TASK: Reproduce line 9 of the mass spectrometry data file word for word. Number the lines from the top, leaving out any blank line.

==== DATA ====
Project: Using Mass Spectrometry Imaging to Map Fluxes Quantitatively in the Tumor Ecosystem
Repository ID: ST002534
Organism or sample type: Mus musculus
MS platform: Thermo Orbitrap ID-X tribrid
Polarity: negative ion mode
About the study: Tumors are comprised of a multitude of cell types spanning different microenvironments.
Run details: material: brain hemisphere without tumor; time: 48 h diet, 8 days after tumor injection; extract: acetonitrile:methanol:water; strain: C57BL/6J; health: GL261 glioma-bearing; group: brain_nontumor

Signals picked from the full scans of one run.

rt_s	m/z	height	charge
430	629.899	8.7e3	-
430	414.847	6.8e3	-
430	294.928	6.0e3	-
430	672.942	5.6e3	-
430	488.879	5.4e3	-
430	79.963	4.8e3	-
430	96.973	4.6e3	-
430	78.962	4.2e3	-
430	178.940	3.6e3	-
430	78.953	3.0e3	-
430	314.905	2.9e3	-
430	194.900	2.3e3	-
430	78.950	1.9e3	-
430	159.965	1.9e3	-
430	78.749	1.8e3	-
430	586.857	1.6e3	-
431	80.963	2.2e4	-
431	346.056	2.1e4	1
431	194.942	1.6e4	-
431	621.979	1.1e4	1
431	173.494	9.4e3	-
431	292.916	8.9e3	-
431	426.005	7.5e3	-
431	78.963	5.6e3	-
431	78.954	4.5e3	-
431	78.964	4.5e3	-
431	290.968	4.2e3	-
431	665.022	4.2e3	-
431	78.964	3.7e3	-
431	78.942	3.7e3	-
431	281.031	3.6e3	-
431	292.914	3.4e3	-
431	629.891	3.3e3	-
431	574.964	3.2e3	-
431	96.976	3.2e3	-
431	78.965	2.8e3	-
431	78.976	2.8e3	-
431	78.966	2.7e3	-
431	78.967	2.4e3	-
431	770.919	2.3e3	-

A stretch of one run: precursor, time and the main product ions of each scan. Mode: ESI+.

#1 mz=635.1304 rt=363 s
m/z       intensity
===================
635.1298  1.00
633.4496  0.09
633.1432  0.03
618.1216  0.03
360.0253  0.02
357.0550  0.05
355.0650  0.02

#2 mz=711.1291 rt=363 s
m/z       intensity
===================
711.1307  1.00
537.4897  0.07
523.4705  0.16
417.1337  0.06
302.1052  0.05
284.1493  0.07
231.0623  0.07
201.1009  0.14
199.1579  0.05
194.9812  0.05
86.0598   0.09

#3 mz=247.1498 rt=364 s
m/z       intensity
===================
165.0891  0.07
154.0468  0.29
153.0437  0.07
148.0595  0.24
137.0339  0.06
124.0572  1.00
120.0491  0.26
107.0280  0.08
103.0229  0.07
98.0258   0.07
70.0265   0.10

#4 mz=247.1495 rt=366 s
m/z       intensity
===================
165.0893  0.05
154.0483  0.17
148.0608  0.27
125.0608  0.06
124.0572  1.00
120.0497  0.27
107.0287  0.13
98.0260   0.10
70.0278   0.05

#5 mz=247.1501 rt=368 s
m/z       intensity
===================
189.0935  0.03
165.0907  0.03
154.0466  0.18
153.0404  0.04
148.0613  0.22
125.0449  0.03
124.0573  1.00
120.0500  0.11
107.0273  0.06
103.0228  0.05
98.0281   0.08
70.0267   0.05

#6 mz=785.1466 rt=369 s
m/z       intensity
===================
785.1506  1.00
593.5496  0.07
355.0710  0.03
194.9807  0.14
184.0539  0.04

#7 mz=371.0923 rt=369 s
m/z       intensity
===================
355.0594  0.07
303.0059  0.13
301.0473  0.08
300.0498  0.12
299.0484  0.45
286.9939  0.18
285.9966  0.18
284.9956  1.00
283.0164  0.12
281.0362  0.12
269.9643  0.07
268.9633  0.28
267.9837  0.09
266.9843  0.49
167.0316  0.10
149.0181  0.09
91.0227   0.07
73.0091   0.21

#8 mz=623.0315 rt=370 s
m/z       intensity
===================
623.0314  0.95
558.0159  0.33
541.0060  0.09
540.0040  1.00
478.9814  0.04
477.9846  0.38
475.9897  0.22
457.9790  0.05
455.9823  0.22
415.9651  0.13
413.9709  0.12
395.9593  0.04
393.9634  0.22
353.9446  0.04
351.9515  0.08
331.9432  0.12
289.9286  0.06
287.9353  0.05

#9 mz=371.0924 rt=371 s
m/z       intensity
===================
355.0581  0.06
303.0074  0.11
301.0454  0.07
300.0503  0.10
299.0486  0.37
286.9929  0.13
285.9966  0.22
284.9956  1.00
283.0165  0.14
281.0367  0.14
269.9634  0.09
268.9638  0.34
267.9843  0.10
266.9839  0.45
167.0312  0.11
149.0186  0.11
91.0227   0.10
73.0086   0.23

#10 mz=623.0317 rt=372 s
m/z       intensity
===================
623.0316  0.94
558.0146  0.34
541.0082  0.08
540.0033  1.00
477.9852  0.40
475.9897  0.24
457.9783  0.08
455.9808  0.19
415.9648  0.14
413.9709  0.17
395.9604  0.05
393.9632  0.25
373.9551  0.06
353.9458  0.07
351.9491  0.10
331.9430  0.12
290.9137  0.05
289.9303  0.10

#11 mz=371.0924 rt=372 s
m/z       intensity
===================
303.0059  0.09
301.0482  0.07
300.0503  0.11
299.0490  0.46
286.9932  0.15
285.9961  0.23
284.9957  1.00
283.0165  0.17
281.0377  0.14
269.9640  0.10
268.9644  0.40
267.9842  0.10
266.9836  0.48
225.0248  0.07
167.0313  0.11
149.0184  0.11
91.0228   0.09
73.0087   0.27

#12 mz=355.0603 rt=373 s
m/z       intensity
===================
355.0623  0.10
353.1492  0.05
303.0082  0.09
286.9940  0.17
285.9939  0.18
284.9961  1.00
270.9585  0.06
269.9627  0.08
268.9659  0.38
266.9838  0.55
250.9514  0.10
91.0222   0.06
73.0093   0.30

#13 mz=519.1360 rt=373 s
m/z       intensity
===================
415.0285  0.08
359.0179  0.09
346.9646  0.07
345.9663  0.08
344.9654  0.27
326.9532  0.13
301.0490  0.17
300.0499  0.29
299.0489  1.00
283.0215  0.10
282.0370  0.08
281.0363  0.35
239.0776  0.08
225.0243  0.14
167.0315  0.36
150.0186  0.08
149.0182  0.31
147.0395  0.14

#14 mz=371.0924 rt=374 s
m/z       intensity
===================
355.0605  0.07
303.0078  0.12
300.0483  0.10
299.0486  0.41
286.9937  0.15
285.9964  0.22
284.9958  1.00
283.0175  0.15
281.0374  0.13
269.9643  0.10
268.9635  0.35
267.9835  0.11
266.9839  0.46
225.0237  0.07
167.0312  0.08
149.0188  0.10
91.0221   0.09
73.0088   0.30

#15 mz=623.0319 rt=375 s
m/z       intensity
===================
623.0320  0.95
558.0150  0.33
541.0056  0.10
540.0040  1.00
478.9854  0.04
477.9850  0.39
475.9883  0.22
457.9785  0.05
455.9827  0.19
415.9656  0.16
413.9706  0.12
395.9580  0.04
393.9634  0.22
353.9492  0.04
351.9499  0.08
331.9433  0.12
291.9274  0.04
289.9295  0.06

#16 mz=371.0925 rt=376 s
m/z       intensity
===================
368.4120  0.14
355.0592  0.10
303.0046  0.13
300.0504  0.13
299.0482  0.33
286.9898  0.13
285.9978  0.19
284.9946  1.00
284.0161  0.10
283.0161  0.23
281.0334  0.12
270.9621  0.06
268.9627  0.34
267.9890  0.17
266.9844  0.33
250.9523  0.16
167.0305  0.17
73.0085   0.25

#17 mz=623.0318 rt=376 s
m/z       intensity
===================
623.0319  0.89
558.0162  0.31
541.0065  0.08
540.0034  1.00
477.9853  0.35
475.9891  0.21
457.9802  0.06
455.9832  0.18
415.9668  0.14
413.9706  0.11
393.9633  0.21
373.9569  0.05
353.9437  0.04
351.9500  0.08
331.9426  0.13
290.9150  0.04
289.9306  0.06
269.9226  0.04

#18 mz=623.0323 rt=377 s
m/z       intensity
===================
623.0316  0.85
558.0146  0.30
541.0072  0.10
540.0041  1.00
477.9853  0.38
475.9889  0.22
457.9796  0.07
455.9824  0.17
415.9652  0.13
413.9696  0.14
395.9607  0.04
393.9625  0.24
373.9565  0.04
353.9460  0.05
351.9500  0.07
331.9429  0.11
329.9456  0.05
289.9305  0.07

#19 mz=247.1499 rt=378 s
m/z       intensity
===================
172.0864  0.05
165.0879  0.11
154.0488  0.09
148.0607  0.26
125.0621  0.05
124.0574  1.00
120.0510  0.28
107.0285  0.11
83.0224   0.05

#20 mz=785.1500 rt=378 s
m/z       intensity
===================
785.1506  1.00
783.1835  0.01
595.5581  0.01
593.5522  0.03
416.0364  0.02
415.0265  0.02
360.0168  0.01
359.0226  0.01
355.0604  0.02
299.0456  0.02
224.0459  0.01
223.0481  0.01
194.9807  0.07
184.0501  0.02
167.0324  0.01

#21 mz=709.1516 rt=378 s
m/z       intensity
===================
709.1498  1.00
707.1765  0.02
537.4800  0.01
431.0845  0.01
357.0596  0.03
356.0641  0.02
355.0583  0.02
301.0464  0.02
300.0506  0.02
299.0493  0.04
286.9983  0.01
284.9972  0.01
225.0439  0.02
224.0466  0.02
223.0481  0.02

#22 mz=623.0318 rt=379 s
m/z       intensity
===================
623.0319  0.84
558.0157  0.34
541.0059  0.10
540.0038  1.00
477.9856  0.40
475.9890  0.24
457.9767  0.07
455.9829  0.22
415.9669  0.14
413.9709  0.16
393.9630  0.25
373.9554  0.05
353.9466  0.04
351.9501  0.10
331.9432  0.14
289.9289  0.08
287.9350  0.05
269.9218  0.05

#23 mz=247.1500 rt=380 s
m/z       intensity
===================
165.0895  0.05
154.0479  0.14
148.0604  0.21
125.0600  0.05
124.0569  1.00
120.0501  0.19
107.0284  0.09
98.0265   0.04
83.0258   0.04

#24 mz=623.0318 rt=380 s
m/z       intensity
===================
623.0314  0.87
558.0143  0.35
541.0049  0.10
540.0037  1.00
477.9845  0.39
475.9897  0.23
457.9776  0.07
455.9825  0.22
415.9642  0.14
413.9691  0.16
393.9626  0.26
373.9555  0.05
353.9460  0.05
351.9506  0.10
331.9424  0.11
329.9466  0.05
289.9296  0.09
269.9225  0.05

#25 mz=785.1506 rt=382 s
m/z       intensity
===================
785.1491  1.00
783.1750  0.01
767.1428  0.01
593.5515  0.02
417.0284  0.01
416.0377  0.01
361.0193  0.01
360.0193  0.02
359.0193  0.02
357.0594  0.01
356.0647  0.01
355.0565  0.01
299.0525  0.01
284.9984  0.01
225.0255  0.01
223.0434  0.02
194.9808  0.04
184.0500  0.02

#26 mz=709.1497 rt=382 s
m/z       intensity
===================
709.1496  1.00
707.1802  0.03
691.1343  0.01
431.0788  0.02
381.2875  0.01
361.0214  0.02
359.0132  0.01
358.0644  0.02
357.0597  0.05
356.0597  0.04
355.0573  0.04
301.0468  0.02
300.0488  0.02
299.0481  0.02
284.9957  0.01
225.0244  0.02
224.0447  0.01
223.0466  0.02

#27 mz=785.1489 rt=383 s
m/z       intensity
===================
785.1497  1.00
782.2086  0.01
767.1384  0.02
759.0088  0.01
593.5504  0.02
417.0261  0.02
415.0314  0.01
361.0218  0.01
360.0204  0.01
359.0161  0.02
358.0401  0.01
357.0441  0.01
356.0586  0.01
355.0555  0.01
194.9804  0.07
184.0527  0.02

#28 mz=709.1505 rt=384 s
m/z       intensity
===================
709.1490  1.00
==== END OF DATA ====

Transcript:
rt_s	m/z	height	charge